Sony has developed the world's lightest notebook with Blu-ray, which weight is only 1, 3 kg. Housing Vaio TT Series is made of light and heavy-duty carbon fiber, equipped with LED-backlit and - optionally - SSD-memory. Cost version with Blu-ray starts at $ 2, 7 thousand.
Sony has introduced the Vaio TT Series - notebook with writing Blu-ray-drive, which weighs only 1, 3 kg. A press release from the vendor states that the novelty lighter all other mobile computers with built-in Blu-ray.
The laptop is made of carbon fiber and less than an inch in thickness. It is thanks to carbon fiber and managed to reduce the weight of the computer. Carbon fiber - is an organic material having a very high strength, but at the same time a low density and thus weight. He twice stronger and 4 million times lighter than steel.
We Vaio TT Series 11, 1-inch wide LCD screen Sony Xbrite-DuraView with LED backlight, which, thanks to its improved color properties well suited for watching movies and photos. For those who like to watch movies on the big screen, HDMI-interface is provided.
The notebook is based on the hardware platform of the latest generation Intel Centrino 2, is equipped with a Core 2 Duo processor with a clock speed of 1, 2, and 1, 4 GHz, hard drive with 160 GB SSD or two 128 GB each, combined into RAID-array, and integrated video system chipset Intel GMA 4500MHD. There are also support Wi-Fi 802.11a / g / n and Bluetooth 2.1 + EDR.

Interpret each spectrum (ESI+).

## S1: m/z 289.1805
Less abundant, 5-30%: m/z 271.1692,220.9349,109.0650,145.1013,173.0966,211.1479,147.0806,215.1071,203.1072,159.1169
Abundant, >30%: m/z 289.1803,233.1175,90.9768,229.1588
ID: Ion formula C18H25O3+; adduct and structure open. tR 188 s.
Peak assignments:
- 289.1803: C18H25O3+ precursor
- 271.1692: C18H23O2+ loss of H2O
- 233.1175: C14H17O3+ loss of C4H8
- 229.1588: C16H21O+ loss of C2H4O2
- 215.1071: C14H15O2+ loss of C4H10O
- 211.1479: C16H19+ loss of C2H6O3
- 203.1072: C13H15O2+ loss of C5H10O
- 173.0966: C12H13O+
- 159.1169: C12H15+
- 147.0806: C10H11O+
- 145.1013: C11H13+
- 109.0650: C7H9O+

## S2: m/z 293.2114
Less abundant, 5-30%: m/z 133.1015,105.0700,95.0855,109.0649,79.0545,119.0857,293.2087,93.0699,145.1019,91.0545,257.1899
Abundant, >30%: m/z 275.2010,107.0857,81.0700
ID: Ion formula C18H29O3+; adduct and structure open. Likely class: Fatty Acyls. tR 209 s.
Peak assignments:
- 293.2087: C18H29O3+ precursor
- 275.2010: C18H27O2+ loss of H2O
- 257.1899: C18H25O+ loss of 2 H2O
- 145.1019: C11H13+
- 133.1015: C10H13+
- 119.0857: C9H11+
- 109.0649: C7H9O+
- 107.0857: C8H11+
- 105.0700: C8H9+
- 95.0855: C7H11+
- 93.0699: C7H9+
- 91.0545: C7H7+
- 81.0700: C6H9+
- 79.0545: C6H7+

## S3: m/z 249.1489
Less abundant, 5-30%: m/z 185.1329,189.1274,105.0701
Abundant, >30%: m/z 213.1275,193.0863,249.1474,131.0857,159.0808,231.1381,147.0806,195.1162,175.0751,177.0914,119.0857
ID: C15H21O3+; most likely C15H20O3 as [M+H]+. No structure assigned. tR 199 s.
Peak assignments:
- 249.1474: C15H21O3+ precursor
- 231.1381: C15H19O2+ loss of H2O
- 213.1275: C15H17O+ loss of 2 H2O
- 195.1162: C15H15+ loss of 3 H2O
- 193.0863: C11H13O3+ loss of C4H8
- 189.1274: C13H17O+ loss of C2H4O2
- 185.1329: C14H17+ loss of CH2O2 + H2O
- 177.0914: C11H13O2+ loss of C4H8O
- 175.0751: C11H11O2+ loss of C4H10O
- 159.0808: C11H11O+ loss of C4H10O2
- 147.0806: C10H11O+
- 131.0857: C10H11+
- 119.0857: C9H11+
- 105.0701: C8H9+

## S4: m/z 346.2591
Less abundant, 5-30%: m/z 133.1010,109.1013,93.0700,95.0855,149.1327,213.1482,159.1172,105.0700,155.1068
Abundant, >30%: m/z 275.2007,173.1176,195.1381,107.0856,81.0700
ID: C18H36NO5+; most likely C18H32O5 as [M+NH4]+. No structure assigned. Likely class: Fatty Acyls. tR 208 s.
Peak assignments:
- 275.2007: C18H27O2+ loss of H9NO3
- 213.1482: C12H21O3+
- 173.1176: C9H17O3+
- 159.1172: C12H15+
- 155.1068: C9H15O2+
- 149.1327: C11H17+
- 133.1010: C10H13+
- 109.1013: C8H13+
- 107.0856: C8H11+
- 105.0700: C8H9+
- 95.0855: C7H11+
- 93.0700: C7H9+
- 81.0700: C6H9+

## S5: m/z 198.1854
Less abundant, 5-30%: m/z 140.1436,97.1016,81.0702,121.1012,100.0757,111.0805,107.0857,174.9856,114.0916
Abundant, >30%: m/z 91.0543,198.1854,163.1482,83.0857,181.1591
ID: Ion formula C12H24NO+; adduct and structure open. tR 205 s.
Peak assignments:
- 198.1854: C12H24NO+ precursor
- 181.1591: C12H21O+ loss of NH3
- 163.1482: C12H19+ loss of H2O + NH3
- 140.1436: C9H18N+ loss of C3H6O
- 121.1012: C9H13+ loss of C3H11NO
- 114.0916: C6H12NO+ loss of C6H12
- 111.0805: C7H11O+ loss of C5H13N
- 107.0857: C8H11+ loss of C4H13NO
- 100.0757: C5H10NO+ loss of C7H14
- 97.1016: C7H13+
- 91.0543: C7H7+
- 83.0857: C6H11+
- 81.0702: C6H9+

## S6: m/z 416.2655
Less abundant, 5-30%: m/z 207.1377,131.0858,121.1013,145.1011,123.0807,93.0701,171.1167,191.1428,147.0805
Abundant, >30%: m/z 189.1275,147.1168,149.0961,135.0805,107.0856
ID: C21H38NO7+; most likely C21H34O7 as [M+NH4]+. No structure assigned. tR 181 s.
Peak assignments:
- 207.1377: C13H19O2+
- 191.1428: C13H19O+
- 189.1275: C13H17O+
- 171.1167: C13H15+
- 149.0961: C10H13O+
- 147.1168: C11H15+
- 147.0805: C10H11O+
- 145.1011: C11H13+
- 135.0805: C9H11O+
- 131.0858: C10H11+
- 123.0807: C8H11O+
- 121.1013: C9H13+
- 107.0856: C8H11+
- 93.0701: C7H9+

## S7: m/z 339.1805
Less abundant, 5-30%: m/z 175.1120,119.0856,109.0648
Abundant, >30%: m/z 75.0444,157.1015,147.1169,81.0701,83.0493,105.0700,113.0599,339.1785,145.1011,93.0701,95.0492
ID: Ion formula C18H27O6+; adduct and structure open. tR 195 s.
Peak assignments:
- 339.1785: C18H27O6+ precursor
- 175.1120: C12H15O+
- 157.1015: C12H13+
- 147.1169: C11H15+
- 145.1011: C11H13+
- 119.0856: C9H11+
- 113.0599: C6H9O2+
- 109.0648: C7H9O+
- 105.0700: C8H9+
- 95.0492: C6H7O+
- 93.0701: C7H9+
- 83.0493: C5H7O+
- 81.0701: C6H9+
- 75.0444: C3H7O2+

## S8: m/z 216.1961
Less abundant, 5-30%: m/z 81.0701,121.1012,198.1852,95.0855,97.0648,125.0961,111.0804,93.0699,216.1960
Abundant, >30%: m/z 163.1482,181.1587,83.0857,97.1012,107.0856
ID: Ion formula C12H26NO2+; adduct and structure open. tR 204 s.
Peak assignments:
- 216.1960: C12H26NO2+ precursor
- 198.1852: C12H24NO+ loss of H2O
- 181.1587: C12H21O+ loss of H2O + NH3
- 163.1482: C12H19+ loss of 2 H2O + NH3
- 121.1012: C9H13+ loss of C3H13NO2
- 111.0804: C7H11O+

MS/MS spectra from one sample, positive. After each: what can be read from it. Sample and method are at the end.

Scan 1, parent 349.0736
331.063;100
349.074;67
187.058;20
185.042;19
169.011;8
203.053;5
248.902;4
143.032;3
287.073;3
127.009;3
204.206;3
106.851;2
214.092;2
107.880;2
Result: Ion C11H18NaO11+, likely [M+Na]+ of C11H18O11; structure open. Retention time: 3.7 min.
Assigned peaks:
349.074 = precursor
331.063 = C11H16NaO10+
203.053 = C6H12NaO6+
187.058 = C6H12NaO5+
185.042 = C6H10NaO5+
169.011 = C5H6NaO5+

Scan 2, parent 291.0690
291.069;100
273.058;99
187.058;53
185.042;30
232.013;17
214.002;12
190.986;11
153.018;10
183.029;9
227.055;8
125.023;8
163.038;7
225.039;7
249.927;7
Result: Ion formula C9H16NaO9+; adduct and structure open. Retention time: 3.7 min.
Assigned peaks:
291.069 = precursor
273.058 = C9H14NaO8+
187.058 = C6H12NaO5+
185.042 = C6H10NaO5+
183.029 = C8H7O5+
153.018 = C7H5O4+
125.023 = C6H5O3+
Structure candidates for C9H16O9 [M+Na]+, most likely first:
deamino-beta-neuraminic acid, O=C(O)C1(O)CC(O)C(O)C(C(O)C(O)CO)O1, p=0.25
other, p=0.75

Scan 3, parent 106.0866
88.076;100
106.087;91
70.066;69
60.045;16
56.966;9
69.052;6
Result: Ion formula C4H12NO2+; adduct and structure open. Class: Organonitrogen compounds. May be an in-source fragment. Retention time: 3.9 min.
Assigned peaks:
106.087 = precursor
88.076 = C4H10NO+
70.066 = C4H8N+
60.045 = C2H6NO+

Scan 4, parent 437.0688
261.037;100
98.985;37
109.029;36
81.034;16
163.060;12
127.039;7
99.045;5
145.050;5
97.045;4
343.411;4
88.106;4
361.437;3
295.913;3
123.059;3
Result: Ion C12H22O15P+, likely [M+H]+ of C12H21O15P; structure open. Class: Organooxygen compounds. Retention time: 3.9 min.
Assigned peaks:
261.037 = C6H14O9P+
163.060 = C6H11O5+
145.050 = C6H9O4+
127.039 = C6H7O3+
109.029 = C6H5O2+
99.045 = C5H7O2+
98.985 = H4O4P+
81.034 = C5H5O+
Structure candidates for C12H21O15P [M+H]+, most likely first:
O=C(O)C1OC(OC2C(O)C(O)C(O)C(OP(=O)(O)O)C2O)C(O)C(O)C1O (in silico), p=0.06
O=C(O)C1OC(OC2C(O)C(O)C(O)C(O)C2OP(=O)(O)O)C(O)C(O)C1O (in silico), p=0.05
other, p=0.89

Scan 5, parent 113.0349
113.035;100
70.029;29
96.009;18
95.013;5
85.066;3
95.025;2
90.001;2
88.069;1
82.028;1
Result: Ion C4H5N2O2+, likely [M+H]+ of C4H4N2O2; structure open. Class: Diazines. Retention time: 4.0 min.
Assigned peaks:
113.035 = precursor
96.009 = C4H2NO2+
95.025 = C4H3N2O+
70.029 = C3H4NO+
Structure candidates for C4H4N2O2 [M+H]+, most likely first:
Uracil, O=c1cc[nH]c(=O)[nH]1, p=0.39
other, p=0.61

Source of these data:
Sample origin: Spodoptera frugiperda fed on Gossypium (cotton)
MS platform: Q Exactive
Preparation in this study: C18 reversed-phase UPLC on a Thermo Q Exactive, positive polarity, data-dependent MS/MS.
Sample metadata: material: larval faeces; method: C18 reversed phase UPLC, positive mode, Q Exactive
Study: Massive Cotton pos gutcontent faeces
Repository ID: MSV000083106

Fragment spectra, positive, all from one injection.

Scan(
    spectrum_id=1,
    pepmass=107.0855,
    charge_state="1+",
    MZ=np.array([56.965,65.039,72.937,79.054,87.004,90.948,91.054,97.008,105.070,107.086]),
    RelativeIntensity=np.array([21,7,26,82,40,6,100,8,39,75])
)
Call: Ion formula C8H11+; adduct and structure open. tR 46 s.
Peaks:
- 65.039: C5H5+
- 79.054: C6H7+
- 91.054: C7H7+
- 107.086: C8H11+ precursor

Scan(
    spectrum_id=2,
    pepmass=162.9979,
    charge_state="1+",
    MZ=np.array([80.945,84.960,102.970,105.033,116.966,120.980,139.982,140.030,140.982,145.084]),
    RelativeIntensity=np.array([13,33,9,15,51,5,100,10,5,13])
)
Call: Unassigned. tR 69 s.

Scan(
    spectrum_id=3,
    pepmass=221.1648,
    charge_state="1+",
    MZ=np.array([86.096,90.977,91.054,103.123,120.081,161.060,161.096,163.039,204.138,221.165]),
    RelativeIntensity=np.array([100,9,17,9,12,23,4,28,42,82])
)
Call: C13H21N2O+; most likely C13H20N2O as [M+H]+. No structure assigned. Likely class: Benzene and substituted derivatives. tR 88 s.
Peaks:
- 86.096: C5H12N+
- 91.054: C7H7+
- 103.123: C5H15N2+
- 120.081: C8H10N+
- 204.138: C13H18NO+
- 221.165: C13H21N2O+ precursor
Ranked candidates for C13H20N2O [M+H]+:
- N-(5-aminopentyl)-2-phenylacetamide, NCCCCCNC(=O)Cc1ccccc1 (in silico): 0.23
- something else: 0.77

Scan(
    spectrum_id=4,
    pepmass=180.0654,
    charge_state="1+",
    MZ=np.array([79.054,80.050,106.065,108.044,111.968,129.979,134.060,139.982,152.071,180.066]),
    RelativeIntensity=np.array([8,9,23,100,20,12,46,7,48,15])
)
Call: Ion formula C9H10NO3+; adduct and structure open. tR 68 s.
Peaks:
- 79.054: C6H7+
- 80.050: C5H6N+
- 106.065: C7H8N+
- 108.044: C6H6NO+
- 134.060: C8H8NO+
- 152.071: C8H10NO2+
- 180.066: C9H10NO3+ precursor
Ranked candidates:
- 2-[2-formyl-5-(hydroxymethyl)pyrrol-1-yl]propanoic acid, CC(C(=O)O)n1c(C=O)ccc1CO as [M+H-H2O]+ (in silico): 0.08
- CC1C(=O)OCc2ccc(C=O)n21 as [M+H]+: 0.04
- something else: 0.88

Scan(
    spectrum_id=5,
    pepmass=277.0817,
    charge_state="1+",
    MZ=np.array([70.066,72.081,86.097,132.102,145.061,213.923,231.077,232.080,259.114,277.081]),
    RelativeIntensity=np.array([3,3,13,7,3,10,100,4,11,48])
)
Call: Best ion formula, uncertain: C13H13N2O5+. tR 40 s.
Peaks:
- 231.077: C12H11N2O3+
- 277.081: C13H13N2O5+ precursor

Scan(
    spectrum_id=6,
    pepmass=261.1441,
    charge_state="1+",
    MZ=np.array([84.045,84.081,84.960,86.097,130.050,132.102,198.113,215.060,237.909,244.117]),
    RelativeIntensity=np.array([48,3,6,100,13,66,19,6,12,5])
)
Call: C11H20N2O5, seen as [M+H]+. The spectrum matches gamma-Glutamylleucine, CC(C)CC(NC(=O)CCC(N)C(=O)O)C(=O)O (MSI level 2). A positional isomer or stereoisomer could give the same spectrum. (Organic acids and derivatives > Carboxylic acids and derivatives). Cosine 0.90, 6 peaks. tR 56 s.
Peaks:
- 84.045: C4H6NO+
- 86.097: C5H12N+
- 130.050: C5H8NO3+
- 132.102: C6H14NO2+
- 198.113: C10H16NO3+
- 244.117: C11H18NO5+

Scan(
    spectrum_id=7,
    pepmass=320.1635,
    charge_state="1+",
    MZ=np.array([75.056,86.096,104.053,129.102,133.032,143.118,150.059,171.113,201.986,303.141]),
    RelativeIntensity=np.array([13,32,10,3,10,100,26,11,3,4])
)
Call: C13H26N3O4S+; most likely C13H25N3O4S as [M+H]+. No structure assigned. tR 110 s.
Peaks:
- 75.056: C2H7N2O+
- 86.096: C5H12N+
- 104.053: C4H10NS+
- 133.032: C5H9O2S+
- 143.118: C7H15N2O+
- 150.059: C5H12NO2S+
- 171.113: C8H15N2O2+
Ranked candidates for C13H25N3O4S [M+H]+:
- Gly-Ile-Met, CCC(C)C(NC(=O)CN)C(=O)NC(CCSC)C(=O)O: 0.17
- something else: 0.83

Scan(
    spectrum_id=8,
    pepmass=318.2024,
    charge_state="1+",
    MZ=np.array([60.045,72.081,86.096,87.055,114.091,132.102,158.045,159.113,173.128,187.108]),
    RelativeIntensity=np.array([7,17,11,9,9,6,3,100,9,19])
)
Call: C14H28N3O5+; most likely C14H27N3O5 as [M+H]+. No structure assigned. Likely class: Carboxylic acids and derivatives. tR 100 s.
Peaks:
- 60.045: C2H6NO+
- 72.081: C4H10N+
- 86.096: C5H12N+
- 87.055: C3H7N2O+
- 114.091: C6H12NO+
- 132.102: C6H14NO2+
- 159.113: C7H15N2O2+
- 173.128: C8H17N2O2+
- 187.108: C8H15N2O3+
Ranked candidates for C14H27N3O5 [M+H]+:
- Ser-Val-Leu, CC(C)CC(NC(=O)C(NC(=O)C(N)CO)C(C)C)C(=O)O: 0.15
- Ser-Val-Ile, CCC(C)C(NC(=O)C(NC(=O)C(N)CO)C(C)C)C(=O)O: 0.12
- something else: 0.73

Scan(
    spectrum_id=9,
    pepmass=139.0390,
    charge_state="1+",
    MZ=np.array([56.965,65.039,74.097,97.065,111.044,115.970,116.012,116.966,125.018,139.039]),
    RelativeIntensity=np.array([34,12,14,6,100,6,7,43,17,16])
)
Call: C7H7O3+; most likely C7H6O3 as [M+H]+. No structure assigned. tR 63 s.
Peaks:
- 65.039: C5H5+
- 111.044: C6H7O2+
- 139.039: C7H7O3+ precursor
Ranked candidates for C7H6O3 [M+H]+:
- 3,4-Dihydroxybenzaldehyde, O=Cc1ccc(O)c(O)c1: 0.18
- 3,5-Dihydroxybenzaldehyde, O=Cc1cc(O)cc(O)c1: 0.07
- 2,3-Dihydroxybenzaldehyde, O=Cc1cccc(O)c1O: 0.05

The laptop will come with pre-installed operating system Windows Vista Home Premium, Vista Business, Vista Ultimate or Windows XP (not available on all trim levels) in black, brown, gold and purple color for as low as $ 2 thousand. For the version without Blu-ray and to $ 2, 7 th. for the version with Blu-ray-device.
Recall that in June 2008, Toshiba released Portege R500-S5007V - 12, 1-inch laptop weighing 1 kg. It is considered the easiest and instead of Blu-ray-drive in it is the usual DVD. Unfortunately, the company can not replace the DVD to Blu-ray, the weight of which is much less than 300 grams. If Toshiba did so, it would violate a promise not to use Blu-ray technology in the near future.